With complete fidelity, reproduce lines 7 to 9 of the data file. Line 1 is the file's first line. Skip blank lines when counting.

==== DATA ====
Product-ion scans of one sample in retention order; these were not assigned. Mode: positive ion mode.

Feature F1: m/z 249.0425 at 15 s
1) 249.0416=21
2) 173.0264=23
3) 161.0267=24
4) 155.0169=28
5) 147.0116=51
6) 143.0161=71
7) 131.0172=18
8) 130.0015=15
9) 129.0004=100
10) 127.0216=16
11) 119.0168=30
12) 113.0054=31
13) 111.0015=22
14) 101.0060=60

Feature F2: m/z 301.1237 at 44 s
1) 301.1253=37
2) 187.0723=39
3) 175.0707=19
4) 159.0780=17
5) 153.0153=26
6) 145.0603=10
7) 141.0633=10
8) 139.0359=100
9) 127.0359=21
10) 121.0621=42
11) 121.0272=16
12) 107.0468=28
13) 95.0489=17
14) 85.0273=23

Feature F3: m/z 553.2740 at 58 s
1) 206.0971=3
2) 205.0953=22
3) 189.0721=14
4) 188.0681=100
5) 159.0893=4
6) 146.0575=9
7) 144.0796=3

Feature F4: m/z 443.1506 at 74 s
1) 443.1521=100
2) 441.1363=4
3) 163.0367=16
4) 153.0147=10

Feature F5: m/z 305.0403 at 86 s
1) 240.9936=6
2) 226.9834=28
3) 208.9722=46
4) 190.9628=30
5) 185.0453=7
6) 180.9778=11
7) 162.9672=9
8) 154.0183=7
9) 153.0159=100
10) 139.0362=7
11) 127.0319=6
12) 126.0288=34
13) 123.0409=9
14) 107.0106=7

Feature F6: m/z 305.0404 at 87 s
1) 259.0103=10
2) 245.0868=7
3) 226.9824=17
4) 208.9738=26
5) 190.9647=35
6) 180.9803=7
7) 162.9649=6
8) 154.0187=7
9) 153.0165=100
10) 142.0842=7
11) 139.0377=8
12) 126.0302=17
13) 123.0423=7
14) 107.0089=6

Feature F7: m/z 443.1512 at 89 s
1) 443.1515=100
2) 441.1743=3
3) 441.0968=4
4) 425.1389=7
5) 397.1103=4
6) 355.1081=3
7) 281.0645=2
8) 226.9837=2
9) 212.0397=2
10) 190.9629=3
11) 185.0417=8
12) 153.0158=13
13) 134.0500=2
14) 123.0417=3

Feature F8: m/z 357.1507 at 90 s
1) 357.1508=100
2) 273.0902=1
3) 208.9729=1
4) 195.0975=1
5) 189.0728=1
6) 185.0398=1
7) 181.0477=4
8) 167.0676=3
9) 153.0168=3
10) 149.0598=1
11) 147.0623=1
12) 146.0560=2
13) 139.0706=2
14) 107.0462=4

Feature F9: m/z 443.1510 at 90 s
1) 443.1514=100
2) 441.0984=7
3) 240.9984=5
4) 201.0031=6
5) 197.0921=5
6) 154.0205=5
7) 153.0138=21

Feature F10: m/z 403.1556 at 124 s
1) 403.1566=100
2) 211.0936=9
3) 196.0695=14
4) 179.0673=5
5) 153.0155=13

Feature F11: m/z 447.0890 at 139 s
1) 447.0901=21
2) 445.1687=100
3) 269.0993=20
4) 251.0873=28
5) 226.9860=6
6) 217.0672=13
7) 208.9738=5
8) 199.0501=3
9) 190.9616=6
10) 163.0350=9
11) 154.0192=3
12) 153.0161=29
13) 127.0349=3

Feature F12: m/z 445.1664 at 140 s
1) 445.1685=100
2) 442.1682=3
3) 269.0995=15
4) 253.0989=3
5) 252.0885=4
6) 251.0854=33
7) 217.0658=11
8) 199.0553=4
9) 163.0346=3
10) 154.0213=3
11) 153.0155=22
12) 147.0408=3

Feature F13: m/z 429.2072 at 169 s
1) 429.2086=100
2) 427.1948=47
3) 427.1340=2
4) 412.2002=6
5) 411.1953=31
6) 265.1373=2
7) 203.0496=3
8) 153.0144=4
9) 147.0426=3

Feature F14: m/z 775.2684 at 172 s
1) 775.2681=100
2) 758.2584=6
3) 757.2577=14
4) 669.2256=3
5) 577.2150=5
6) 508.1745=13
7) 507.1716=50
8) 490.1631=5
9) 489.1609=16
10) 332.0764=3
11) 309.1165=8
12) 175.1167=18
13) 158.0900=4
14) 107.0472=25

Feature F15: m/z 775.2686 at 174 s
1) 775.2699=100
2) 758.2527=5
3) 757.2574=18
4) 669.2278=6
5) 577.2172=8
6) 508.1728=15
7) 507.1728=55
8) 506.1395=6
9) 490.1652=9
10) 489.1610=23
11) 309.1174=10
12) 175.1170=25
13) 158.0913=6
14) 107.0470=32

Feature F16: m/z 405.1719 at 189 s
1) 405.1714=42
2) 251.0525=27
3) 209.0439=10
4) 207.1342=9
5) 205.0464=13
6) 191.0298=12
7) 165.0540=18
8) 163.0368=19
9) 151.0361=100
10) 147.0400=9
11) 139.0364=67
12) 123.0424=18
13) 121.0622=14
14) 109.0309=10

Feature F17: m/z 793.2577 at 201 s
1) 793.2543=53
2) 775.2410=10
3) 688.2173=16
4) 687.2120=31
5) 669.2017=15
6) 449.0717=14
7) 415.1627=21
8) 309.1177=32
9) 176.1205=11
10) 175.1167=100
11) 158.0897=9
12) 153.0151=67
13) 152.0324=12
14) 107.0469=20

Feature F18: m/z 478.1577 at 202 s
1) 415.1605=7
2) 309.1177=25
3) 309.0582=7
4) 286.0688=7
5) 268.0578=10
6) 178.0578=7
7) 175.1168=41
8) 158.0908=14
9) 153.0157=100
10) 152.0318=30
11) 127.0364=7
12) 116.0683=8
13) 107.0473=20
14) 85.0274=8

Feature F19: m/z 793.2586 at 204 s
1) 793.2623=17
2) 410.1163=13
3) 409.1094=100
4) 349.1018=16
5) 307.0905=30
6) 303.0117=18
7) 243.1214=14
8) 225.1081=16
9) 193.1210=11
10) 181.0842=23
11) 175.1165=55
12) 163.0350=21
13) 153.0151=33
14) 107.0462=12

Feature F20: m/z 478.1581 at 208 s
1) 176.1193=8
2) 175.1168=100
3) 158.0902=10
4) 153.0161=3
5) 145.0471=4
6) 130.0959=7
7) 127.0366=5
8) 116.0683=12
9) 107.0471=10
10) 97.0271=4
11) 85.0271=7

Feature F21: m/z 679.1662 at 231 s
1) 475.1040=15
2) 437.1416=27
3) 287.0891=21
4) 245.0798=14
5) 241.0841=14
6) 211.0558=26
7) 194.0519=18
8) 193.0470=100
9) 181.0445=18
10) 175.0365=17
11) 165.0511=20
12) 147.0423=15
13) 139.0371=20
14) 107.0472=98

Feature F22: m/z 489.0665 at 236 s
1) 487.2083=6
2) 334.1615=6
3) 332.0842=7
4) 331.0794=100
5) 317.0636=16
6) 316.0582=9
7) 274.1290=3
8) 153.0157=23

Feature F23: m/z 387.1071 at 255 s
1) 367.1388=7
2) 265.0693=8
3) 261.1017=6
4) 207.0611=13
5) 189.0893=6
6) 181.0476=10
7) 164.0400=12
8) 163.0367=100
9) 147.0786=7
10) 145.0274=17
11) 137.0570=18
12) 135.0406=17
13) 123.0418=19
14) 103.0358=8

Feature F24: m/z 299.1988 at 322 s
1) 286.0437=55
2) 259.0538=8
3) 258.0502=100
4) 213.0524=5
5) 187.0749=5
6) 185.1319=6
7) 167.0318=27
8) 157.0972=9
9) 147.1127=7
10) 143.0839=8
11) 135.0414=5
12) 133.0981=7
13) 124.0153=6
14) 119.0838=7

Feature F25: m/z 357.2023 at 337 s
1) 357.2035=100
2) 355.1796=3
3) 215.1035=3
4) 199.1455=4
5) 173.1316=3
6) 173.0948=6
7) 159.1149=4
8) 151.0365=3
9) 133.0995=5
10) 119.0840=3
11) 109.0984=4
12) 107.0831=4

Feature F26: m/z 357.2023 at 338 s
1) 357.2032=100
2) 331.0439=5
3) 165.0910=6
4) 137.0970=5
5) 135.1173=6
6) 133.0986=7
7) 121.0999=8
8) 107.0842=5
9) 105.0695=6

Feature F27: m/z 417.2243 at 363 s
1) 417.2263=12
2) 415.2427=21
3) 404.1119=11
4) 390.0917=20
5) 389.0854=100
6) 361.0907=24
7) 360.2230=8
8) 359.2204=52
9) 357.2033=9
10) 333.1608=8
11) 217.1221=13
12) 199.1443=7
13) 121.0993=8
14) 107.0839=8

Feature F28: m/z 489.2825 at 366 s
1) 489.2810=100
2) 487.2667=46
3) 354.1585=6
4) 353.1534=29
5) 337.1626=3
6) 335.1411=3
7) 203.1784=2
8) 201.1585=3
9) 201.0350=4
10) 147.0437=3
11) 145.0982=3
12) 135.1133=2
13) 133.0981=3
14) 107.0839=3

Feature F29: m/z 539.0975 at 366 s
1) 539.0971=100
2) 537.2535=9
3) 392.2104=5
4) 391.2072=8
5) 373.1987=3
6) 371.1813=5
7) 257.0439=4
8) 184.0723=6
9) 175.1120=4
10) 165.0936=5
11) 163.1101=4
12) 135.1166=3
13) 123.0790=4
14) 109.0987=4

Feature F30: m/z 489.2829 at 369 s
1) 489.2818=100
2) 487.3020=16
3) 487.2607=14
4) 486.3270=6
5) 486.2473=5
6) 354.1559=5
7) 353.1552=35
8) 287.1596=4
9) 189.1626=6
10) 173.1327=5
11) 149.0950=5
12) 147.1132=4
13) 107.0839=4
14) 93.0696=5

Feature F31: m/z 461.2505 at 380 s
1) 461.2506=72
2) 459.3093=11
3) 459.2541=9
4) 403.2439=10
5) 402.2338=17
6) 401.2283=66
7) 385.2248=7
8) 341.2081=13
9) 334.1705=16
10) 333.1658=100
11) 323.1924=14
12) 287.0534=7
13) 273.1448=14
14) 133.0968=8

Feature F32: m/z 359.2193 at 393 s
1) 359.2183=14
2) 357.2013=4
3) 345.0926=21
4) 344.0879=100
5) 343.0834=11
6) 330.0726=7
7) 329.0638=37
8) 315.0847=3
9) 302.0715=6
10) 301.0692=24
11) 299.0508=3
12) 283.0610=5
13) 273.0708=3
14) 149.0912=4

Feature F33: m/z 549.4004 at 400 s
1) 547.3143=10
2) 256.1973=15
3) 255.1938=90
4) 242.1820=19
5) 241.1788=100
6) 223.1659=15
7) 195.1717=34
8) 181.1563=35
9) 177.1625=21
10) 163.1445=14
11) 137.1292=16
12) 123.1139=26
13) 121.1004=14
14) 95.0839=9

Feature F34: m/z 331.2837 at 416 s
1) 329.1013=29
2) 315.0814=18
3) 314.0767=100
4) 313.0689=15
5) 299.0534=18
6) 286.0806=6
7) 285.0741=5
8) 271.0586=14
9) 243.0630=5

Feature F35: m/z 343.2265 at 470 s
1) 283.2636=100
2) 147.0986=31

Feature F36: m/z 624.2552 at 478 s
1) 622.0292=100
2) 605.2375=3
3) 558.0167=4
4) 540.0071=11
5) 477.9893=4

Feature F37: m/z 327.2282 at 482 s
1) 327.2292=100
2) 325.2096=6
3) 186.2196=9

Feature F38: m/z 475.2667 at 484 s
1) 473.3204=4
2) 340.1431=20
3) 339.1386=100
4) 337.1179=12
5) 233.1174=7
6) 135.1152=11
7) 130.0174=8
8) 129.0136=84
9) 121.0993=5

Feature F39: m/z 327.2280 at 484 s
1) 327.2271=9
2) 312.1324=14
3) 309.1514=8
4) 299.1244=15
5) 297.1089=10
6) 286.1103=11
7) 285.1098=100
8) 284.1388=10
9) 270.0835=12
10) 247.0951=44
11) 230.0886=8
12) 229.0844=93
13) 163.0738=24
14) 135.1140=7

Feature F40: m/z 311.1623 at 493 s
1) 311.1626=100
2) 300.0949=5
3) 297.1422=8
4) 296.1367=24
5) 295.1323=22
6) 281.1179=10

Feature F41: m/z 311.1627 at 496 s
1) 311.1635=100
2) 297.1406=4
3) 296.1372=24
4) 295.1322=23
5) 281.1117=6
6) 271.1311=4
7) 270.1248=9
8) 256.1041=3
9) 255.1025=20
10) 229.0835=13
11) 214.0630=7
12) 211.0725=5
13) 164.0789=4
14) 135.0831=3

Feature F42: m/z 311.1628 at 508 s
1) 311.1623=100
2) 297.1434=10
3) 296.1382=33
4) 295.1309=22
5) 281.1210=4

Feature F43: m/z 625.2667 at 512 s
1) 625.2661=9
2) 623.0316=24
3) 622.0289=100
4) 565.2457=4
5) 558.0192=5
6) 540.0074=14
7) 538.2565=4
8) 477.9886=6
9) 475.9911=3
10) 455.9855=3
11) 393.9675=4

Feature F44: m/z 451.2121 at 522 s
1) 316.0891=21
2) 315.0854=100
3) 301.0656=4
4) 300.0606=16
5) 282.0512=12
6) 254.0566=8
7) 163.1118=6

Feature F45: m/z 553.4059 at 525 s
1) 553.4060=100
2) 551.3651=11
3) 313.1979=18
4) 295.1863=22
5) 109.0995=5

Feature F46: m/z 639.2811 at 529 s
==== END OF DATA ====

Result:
5) 147.0116=51
6) 143.0161=71
7) 131.0172=18